One of the other storylines in this episode features a man who creates artistic images of thunderbolts in his girlfriends’ private parts and who calls himself (I presume it’s not his given name) ‘Thor’. Clearly, the writer was in a myth-y sort of mood that day.

A cosmopolitan I drank while in New York last winter. Because, well, you know.

This is a fairly low-average episode of Sex and the City. The theme of cheating is only loosely related to Carrie and Charlotte’s stories (Carries is ‘cheating’ on her friends with Big, Charlotte is temporarily put off men by a cheater) and dealt with only fairly perfunctorily in Miranda’s (the guy who likes porn more than Miranda) and Samantha’s (Thor strikes in several places). Like a lot of the earlier episodes, it doesn’t carry a great deal of emotional weight, except maybe a little in Carrie’s story. It is, however, one of the episodes that make nice use of Charlotte’s job in an art gallery, which allows the show to add some intriguing modern art to it’s fashion-oriented palette and which I missed in between Charlotte giving up work in season four and Carrie meeting Aleksandr in season 6.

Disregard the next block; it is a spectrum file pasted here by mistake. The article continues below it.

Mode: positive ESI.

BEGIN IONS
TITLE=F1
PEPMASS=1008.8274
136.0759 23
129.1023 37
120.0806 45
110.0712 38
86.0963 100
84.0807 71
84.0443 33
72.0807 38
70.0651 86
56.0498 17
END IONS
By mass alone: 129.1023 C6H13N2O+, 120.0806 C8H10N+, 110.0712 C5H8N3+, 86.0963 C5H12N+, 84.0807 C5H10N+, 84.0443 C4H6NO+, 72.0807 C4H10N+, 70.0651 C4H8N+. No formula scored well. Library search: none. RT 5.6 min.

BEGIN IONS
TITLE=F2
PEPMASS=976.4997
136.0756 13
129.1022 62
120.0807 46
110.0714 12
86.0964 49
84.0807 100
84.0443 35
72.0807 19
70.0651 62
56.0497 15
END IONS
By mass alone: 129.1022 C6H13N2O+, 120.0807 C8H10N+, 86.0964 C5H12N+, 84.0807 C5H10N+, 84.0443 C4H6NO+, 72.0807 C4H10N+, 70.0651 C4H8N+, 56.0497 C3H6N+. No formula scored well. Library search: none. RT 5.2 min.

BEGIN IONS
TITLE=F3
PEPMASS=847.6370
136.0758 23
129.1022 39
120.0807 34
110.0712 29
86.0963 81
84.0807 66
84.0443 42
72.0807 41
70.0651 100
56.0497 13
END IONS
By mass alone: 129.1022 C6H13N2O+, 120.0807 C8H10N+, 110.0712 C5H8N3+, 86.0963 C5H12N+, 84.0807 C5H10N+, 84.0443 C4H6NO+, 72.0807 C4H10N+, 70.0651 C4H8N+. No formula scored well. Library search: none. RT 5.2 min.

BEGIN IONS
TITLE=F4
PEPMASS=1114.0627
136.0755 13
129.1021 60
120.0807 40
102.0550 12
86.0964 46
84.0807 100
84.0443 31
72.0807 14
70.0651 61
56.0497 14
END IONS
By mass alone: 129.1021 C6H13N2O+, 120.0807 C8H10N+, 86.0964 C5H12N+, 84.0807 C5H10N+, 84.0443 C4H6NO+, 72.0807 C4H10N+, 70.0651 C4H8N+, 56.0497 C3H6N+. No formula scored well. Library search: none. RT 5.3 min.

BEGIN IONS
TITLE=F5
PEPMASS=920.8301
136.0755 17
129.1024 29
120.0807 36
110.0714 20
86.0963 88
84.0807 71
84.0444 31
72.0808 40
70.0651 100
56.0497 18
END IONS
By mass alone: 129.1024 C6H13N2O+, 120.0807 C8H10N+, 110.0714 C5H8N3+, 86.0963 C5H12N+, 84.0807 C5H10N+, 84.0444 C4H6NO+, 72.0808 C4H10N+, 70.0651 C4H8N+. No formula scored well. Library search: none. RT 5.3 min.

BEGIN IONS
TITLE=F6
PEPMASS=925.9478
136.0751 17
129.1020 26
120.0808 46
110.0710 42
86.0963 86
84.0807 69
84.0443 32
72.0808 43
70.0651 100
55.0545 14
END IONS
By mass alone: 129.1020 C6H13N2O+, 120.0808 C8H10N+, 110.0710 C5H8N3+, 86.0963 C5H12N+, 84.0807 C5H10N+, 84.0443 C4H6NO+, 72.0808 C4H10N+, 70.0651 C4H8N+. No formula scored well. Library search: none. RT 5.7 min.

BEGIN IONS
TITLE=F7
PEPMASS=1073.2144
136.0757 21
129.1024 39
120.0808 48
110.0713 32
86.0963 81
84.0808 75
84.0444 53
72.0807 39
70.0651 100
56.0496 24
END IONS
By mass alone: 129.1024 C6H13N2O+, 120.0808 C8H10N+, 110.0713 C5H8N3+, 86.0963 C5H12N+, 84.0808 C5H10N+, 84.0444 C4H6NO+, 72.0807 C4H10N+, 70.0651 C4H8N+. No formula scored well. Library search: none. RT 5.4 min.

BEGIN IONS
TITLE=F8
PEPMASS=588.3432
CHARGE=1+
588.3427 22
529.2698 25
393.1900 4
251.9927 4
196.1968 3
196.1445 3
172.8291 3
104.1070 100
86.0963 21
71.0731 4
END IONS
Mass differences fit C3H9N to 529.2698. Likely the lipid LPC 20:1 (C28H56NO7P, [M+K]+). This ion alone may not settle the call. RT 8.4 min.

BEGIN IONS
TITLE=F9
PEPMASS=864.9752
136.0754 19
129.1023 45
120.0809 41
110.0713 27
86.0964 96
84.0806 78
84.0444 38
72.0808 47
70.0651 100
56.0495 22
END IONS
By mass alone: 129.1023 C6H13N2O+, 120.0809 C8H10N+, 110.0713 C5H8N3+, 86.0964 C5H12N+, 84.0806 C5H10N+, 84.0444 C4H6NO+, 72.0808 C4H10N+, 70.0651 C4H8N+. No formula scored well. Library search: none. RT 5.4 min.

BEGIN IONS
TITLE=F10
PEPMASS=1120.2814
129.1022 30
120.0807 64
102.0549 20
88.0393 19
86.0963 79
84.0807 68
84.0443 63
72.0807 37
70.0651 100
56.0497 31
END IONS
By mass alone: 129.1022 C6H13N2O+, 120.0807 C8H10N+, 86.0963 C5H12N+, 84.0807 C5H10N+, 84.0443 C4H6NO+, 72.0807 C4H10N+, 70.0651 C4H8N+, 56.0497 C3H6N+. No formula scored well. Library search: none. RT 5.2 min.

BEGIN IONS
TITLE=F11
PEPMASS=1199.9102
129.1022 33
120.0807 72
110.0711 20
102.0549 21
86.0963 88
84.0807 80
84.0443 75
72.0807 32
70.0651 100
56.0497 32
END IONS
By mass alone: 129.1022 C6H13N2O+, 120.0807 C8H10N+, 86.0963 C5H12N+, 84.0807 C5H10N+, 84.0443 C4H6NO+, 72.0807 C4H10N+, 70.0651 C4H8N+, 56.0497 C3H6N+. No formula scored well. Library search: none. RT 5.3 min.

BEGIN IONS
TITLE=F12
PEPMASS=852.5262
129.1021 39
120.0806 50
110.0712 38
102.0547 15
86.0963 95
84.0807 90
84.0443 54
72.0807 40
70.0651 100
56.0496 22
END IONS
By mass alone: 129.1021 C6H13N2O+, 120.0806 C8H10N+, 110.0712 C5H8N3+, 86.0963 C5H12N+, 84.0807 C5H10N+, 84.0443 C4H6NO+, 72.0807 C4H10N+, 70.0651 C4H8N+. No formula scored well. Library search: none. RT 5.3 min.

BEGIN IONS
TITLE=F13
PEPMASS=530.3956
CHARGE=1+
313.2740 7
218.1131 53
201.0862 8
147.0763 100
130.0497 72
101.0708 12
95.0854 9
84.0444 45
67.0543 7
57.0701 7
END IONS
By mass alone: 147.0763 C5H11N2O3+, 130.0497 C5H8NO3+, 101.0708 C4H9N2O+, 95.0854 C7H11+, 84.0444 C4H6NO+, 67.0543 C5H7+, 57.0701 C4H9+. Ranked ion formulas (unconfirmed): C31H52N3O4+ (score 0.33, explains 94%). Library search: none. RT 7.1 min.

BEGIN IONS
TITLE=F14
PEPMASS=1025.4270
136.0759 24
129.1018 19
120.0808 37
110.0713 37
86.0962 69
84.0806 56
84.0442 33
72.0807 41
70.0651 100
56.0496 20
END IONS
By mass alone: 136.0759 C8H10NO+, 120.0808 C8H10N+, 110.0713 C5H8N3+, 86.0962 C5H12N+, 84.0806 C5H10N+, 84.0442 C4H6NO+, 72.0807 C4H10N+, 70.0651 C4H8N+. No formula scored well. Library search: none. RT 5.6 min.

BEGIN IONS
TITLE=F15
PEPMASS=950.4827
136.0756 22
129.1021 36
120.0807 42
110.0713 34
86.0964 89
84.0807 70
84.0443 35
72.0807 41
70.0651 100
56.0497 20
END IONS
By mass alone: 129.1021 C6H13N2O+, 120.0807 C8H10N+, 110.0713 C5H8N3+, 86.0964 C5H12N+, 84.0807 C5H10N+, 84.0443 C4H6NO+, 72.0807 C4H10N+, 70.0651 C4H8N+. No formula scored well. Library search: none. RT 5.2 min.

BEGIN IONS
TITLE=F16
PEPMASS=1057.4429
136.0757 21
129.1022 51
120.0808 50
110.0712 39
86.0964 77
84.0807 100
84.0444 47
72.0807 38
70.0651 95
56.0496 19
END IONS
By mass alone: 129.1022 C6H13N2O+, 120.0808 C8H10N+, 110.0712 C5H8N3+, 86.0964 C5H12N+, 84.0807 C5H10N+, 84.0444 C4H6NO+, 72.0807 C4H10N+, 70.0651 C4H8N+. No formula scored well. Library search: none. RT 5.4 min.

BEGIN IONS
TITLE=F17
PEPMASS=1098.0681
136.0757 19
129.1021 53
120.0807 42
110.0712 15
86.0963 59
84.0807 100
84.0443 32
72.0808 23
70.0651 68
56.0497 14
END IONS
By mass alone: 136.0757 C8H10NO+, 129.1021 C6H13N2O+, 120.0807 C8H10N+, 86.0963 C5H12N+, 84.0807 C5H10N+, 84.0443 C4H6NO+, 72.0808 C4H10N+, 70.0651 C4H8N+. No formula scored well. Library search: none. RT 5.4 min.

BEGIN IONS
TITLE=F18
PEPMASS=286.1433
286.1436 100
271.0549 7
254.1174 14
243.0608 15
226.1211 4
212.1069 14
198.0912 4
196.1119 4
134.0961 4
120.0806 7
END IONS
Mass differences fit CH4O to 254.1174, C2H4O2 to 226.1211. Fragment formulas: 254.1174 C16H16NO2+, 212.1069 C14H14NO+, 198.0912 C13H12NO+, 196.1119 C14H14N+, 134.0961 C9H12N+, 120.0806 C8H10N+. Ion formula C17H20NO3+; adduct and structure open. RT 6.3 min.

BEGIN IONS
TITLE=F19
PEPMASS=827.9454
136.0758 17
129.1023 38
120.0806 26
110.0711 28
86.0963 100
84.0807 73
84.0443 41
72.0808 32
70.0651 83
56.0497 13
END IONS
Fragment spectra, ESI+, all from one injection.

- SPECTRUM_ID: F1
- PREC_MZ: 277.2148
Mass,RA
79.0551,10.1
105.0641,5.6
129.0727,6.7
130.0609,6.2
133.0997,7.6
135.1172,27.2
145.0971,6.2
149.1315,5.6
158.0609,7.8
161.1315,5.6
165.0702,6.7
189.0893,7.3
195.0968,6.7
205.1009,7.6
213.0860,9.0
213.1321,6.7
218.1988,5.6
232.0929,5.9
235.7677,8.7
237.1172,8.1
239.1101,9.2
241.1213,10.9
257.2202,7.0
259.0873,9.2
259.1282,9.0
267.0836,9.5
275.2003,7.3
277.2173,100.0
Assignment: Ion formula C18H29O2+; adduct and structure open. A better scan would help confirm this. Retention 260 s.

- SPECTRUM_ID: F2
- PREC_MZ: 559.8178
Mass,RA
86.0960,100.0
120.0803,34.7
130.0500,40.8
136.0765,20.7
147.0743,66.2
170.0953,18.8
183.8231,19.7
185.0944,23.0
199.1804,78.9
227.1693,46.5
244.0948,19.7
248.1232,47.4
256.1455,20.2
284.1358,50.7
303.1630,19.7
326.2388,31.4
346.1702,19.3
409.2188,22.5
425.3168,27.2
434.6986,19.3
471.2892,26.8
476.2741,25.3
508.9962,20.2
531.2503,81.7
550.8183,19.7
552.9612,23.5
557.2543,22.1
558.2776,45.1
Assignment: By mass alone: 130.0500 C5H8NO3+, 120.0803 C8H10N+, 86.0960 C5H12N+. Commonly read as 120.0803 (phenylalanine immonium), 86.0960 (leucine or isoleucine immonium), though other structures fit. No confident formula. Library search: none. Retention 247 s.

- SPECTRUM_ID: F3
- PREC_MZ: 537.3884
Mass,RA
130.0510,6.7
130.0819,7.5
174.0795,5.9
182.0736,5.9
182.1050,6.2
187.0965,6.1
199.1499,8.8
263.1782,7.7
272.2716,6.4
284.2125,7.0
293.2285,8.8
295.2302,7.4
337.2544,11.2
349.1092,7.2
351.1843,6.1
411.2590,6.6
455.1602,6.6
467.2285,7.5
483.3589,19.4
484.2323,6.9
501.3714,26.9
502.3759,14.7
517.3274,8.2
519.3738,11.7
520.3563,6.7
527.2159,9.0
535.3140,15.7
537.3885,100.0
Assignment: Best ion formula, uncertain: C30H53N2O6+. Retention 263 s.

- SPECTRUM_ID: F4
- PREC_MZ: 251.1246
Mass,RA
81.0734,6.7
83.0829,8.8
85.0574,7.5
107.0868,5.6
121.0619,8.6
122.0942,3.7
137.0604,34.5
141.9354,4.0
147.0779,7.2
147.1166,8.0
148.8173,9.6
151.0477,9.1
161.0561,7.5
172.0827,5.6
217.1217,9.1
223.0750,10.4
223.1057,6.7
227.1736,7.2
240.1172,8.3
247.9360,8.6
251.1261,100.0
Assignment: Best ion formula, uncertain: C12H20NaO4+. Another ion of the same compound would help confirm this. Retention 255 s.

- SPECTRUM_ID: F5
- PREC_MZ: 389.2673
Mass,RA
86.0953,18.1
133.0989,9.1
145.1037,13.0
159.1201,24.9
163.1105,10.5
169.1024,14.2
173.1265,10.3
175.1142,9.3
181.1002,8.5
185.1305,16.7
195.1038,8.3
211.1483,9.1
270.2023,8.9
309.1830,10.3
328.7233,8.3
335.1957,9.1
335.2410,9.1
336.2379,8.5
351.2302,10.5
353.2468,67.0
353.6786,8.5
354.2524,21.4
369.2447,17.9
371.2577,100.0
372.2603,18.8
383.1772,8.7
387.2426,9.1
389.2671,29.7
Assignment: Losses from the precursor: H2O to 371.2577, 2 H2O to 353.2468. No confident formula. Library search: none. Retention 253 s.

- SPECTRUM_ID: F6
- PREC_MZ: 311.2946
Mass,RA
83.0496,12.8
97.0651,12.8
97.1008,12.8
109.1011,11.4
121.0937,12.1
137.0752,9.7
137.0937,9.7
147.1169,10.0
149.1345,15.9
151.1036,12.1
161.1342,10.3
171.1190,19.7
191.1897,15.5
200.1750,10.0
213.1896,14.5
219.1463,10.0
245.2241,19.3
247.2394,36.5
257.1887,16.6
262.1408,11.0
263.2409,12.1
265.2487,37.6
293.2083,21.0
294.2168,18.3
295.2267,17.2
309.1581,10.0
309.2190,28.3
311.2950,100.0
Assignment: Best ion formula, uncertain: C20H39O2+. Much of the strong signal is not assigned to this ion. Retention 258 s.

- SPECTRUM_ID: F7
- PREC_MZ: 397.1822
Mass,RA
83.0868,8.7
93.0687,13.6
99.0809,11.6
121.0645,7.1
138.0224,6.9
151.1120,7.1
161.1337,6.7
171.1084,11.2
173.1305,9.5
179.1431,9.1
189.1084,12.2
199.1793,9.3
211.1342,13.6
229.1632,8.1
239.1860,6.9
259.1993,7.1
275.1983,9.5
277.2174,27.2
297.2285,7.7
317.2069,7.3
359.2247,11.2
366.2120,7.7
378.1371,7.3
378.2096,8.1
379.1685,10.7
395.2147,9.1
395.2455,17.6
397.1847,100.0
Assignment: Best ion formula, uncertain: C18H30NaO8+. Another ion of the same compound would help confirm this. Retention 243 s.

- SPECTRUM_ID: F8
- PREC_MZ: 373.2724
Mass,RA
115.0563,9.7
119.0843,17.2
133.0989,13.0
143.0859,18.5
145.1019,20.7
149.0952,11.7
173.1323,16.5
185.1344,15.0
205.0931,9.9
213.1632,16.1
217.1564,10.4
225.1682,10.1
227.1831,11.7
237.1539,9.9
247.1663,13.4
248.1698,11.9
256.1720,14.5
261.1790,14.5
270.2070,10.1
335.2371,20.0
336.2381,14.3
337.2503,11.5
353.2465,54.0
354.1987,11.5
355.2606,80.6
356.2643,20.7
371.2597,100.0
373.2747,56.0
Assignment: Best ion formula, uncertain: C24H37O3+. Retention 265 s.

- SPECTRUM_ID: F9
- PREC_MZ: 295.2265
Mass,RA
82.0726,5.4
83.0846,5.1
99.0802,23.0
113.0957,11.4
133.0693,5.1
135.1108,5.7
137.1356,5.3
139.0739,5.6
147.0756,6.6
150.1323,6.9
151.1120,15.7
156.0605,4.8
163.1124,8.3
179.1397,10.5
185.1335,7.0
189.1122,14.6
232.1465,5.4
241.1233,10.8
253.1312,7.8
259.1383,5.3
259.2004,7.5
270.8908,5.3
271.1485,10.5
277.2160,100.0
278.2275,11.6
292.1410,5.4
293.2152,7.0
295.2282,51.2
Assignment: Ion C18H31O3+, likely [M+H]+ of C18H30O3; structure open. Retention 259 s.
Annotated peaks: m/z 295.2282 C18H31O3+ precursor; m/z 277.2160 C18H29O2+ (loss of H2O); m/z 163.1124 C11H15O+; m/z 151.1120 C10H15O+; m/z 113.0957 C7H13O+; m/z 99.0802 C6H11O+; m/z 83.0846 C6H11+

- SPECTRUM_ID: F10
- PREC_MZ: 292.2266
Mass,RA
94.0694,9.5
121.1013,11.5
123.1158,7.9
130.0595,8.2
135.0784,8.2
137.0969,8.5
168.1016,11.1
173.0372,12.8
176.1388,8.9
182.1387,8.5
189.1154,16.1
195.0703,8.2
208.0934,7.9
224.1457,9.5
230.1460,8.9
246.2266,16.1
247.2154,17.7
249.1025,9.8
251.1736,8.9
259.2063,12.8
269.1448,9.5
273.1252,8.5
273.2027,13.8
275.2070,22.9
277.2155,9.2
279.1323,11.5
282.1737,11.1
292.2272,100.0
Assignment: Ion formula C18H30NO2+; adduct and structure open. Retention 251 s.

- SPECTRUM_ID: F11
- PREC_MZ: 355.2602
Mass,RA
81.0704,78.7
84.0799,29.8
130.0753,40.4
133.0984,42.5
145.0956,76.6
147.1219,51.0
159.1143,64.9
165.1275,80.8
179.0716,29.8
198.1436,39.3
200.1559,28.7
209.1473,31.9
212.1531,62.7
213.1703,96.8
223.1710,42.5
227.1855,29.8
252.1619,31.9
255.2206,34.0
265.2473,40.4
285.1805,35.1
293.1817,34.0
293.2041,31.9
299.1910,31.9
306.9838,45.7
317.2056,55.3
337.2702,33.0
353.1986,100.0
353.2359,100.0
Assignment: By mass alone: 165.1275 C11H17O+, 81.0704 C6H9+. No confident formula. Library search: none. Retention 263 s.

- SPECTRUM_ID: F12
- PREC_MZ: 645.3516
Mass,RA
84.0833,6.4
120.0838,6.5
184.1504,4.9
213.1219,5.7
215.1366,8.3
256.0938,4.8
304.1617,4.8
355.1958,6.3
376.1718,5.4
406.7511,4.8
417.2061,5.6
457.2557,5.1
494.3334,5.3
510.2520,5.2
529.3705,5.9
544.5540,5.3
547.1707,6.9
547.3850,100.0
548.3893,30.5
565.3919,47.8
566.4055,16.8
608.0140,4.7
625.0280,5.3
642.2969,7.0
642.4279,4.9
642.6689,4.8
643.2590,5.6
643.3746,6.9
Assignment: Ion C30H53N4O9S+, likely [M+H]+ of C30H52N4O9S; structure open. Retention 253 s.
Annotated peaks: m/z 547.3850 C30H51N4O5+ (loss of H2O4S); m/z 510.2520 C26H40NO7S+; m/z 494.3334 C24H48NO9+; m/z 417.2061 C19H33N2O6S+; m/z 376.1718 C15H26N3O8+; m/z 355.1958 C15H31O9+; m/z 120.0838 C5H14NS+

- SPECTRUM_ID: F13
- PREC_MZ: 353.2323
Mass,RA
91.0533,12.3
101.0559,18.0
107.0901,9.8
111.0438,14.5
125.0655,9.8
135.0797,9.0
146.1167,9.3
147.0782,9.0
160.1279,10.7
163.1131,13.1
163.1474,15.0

6 comments:

  1. Crucifixion? Good.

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  2. Hope you're not going to see the new movie. From what I've heard it's an insult to just about everything. Ever.

    Nice that there is a classical connection somewhere in the TV show, though. I recall watching Pretty Woman a while ago and in a meeting room where Richard Gere was being all Richard Gere-y, the paintings on the wall were all of classical architecture.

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  3. What was your Art History module like? I'm thinking of taking it at uni, because you can do three subjects at Scottish unis etc. I'm taking English Literature and almost definitely French, but for the third it's a toss-up between Classical Studies and Art History. Can't decide! I don't know how choosing your extra subjects works anyway :)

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  4. Well, obviously I recommend Classical Studies! :) Art History was really interesting too though. The people doing it as half a Joint Honours degree did both the history of the actual making of the art - techniques, materials etc - as well as the history of the content of the art - style, subject matter, patronage - but I only did the module on the history of the content, which is what I was interested in. I didn't know you could do three subjects at Scottish unis, that's cool (though I think I'd have been overwhelmed!) I only did one short module in History of Art, as the rest of my degree was single honours Ancient History, but I enjoyed it a lot.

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  5. I think I'm probably going to go for Classical Studies :)